Fundraising Tip #15: Promoting your fundraiser on the event calendar

Written by on August 18, 2010 at 2:38 pm

Some folks rely solely on solicitation letters for their fundraising. Others — especially teams — complement this approach by hosting a variety of events, from dinner parties to yard sales to bowlathons. But no matter how creative the occasion and passionate its hosts, fundraisers need promotion to attract a potential donors. So what's the easiest way to promote your event?

Why, by letting us do it for you, of course!

Event calendarNo doubt you've seen many fundraisers listed on this site over the summer. The next month continues to be filled with such opportunities. A quick look at the calendar shows a baseball game in Dracut and a clambake in Denver this Saturday; a restaurant outing and a training walk on Sunday; a dinner in Portsmouth on Tuesday; a pottery-painting party next Wednesday; and a baseball game and a training walk next Sunday. Phew! Many of you are intent on those last-minute fundraisers, apparently!

It's not too late to be included on this list — just fill out this online form with your event details. This will put the event on this blog's homepage, where it'll be seen by hundreds of people and emailed to more; put it on our Facebook page, where it will show up in our hundreds of fans' news feeds; and even get it tweeted, where Boston-area event calendars might see it.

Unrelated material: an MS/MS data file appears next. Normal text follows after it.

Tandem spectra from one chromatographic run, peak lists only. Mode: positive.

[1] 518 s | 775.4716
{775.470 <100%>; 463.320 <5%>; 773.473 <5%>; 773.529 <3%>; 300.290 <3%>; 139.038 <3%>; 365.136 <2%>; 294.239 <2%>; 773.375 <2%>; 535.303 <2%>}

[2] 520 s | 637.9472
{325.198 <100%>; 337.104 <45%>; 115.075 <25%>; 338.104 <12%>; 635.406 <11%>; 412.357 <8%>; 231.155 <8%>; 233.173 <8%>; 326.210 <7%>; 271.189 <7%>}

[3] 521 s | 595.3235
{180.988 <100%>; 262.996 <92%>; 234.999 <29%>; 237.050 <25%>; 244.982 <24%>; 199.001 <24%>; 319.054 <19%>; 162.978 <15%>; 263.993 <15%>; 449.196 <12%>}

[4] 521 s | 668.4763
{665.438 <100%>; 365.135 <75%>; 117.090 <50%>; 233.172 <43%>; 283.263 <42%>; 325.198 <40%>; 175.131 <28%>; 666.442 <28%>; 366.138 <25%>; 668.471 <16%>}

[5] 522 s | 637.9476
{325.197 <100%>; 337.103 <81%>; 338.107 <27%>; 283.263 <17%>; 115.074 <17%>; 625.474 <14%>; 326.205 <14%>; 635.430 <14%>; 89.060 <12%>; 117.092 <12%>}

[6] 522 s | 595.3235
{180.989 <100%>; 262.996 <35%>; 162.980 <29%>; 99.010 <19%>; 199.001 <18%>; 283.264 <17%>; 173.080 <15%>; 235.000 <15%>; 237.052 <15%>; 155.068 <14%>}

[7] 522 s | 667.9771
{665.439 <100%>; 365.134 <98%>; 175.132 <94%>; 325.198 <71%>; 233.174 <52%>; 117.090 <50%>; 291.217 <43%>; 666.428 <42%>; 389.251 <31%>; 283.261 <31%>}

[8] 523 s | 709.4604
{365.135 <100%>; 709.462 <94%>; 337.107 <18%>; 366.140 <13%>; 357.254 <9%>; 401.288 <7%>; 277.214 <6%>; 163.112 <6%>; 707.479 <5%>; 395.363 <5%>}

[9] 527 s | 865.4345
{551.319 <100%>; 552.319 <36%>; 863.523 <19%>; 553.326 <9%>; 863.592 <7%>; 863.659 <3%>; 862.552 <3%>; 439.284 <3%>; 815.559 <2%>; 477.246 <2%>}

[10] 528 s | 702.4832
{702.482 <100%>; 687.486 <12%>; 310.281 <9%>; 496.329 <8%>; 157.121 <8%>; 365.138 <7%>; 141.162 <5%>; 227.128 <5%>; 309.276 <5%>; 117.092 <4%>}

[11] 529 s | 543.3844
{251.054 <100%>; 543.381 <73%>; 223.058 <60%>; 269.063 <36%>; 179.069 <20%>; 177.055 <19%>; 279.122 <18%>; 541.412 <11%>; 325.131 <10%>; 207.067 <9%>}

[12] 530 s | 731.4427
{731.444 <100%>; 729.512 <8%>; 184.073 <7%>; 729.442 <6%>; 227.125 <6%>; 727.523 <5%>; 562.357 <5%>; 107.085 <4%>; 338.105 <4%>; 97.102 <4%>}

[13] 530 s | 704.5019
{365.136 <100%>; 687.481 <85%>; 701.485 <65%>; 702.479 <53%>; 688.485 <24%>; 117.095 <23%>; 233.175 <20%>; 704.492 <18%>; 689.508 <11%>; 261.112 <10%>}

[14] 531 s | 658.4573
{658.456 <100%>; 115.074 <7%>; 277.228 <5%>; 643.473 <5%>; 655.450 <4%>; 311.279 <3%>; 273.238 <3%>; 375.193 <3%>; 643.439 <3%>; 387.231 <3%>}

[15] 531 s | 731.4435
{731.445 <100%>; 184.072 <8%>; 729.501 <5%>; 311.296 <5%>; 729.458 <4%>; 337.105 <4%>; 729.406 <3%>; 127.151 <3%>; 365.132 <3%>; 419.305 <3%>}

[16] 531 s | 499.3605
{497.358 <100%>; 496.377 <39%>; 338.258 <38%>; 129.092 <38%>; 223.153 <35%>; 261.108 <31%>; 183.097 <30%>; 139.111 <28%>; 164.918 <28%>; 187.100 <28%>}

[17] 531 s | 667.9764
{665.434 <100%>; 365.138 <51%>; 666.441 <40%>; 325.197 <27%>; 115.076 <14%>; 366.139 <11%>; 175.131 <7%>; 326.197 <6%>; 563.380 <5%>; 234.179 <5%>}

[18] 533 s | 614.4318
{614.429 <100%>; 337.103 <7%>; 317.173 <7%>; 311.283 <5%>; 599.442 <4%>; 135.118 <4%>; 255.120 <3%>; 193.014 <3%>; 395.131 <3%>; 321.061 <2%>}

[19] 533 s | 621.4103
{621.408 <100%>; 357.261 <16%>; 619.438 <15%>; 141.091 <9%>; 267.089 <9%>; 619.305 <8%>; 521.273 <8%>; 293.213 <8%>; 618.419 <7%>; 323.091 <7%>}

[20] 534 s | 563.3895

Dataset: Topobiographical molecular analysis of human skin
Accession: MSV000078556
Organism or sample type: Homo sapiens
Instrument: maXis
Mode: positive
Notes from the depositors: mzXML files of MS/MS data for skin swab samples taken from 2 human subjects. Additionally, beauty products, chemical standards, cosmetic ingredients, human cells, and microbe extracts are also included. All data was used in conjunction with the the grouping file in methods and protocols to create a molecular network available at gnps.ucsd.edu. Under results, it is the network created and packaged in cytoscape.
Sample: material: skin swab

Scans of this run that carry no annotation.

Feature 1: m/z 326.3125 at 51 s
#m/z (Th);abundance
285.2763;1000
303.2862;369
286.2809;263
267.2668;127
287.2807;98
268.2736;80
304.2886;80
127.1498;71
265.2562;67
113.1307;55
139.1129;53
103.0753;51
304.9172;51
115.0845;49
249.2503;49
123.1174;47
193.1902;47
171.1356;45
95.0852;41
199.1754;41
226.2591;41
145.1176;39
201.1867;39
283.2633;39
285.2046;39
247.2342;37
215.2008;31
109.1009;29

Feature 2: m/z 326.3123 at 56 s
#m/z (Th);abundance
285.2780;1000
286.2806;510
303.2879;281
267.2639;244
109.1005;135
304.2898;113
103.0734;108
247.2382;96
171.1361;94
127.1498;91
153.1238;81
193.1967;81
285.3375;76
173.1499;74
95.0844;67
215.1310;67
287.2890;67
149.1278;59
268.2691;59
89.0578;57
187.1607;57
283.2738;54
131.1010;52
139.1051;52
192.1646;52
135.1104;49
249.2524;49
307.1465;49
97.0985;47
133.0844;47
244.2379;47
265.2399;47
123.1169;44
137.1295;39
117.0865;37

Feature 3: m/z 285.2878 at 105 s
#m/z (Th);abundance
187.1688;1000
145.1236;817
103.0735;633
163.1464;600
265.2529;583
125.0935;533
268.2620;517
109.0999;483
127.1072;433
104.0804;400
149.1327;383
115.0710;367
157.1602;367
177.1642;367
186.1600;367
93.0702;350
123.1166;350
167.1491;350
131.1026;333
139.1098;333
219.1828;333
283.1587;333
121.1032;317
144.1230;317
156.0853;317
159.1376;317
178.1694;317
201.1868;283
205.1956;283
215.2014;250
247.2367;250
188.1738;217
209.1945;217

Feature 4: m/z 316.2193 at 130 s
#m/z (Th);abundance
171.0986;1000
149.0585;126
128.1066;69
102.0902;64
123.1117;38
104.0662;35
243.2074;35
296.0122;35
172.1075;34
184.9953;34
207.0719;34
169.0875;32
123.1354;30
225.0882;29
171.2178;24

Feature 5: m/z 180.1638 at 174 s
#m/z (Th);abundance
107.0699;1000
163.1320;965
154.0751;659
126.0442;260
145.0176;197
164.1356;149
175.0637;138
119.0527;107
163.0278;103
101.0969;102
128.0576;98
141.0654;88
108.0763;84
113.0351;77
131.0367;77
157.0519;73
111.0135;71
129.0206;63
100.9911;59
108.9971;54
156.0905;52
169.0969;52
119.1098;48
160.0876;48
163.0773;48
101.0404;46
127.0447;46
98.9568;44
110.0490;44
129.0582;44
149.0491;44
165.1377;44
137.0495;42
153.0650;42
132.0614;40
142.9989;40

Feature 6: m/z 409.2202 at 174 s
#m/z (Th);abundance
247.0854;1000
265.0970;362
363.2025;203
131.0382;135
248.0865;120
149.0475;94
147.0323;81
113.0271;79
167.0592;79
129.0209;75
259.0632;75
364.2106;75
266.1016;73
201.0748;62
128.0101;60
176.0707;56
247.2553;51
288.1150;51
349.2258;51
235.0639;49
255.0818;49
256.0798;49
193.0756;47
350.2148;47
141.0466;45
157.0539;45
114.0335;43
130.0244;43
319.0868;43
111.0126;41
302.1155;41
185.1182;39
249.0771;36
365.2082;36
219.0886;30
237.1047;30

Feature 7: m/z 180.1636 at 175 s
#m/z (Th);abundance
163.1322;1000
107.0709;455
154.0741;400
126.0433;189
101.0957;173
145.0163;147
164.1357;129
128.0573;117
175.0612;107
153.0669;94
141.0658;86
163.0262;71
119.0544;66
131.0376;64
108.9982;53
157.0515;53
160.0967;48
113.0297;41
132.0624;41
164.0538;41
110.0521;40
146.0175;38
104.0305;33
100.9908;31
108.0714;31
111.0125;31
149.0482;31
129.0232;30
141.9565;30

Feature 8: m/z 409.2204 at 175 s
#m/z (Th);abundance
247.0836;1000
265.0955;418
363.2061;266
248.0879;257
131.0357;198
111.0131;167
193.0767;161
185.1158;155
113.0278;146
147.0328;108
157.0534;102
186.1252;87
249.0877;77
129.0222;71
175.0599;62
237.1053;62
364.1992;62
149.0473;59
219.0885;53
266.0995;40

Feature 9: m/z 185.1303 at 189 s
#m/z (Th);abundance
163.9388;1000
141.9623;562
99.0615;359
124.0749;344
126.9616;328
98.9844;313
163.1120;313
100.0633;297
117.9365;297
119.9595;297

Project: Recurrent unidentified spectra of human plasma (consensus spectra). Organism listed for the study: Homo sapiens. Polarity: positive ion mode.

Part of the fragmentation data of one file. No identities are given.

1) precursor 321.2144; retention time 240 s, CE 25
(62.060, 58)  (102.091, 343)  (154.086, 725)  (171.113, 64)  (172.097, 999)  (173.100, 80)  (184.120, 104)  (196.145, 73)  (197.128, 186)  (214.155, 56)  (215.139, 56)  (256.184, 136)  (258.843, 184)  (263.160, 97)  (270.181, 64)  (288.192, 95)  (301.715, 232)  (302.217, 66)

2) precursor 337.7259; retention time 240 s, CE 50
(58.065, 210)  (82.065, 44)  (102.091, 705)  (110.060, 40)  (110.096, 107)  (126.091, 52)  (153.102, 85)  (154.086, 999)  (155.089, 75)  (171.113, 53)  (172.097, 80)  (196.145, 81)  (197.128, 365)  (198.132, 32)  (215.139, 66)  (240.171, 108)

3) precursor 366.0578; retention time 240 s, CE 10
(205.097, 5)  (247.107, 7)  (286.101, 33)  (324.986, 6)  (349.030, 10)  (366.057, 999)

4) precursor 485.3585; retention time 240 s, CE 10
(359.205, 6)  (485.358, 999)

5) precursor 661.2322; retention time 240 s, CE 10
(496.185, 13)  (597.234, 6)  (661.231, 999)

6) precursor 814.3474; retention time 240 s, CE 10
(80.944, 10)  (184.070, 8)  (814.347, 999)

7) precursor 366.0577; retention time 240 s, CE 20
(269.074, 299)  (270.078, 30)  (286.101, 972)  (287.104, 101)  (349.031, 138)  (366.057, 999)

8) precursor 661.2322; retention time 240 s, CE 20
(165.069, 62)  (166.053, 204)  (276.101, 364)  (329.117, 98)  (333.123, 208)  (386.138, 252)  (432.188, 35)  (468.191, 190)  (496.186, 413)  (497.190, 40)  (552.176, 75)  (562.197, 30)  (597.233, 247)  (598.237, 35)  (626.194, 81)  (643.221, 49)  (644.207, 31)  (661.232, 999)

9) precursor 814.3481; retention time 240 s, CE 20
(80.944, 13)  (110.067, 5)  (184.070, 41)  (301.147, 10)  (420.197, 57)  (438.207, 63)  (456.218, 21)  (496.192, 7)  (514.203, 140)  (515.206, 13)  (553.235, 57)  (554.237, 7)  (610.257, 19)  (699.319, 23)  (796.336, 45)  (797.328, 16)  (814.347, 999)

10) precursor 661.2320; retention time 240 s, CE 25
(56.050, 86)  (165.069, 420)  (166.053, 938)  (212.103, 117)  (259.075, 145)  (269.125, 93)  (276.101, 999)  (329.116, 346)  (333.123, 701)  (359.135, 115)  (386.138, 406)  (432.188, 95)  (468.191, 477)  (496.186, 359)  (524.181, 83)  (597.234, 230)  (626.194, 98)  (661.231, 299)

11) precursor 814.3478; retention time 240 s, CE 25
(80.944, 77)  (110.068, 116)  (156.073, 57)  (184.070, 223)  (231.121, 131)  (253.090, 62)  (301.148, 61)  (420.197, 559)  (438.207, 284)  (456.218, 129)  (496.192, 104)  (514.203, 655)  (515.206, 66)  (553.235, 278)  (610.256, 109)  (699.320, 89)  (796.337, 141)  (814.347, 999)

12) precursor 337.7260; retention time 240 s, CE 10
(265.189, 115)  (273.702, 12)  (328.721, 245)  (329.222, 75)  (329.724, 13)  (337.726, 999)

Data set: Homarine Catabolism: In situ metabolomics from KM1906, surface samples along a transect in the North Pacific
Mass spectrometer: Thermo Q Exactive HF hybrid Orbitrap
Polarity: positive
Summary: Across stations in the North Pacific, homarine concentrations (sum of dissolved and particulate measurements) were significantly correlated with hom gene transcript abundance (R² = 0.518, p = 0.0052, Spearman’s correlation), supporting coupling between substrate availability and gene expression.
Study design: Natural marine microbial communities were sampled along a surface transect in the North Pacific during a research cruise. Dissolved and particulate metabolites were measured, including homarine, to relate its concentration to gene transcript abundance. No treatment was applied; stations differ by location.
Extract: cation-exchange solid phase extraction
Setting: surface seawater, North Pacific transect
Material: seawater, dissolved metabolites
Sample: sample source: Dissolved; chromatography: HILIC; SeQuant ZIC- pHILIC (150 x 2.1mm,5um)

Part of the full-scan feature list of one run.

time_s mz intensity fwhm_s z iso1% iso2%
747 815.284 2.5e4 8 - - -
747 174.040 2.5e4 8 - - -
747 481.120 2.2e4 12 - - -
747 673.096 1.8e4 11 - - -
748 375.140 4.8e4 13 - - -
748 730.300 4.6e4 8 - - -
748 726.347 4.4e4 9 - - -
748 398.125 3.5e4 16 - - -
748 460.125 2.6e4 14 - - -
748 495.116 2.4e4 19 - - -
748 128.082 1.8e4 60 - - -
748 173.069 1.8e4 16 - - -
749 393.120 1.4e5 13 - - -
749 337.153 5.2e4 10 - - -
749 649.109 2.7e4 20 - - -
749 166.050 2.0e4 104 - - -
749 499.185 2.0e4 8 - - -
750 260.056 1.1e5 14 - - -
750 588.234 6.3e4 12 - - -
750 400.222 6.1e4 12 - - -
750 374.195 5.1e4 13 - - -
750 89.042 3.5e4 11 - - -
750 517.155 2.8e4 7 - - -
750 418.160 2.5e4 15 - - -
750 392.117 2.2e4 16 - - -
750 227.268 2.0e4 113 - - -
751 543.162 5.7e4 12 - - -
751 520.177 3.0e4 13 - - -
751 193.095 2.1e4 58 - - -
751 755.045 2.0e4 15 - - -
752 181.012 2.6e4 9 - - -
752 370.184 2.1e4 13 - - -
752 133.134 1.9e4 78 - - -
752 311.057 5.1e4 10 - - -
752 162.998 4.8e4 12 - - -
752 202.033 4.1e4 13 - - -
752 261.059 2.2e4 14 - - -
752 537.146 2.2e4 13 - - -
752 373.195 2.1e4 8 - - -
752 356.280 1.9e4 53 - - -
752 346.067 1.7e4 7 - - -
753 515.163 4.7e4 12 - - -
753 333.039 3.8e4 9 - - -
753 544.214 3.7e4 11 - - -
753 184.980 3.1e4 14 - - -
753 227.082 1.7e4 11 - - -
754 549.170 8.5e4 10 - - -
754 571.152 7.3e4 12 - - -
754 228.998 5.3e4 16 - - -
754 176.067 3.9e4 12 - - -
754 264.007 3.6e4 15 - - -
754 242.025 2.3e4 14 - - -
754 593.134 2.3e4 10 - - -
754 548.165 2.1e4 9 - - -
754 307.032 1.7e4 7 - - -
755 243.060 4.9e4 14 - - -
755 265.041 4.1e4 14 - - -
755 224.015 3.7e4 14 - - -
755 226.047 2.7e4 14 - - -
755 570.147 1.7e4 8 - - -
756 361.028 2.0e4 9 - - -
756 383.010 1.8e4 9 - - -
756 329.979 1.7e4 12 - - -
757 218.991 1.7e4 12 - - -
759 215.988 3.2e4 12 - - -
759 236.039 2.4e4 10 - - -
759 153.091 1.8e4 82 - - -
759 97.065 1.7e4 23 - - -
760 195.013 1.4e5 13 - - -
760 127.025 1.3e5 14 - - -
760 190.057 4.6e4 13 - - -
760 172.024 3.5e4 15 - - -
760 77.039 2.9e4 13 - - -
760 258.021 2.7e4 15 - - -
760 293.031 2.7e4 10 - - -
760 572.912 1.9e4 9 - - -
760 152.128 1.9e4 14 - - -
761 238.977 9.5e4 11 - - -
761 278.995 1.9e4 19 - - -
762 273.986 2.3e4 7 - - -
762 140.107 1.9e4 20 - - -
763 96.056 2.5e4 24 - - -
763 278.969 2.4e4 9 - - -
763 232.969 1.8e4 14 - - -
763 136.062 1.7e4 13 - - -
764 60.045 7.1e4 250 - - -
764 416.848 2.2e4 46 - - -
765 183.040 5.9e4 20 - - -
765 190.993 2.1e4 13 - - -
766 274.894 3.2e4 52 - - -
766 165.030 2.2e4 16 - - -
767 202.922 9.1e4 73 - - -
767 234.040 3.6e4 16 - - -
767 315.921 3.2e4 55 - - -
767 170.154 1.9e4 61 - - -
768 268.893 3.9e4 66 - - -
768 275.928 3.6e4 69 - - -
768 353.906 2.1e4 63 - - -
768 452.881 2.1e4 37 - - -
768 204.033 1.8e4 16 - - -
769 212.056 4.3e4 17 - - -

There are a few caveats: the event calendar is not well-suited for recurring events (eg, something that happens every Tuesday) or events that have no specific time or place (such as an online sale). But submit these events anyway, and we'll work with you to find ways to publicize it.

Getting others to promote your event for you is more tactful than your own blatant plugs, but it's worth doing both. If you're on Facebook, post your Challenge Blog event listing to your own Facebook profile and invite your friends to come.

May all your fundraisers be the successes they deserve!

Ken joined the MS Challenge Walk in 2005, more than a decade after his mother was diagnosed. After walking for three years and 150 miles, he switched to the support crew and now rides his bicycle along the trail, providing whatever encouragement (and snacks!) he can to the 600 walkers. He is also an alumnus of the event's steering committee and is this site's webmaster.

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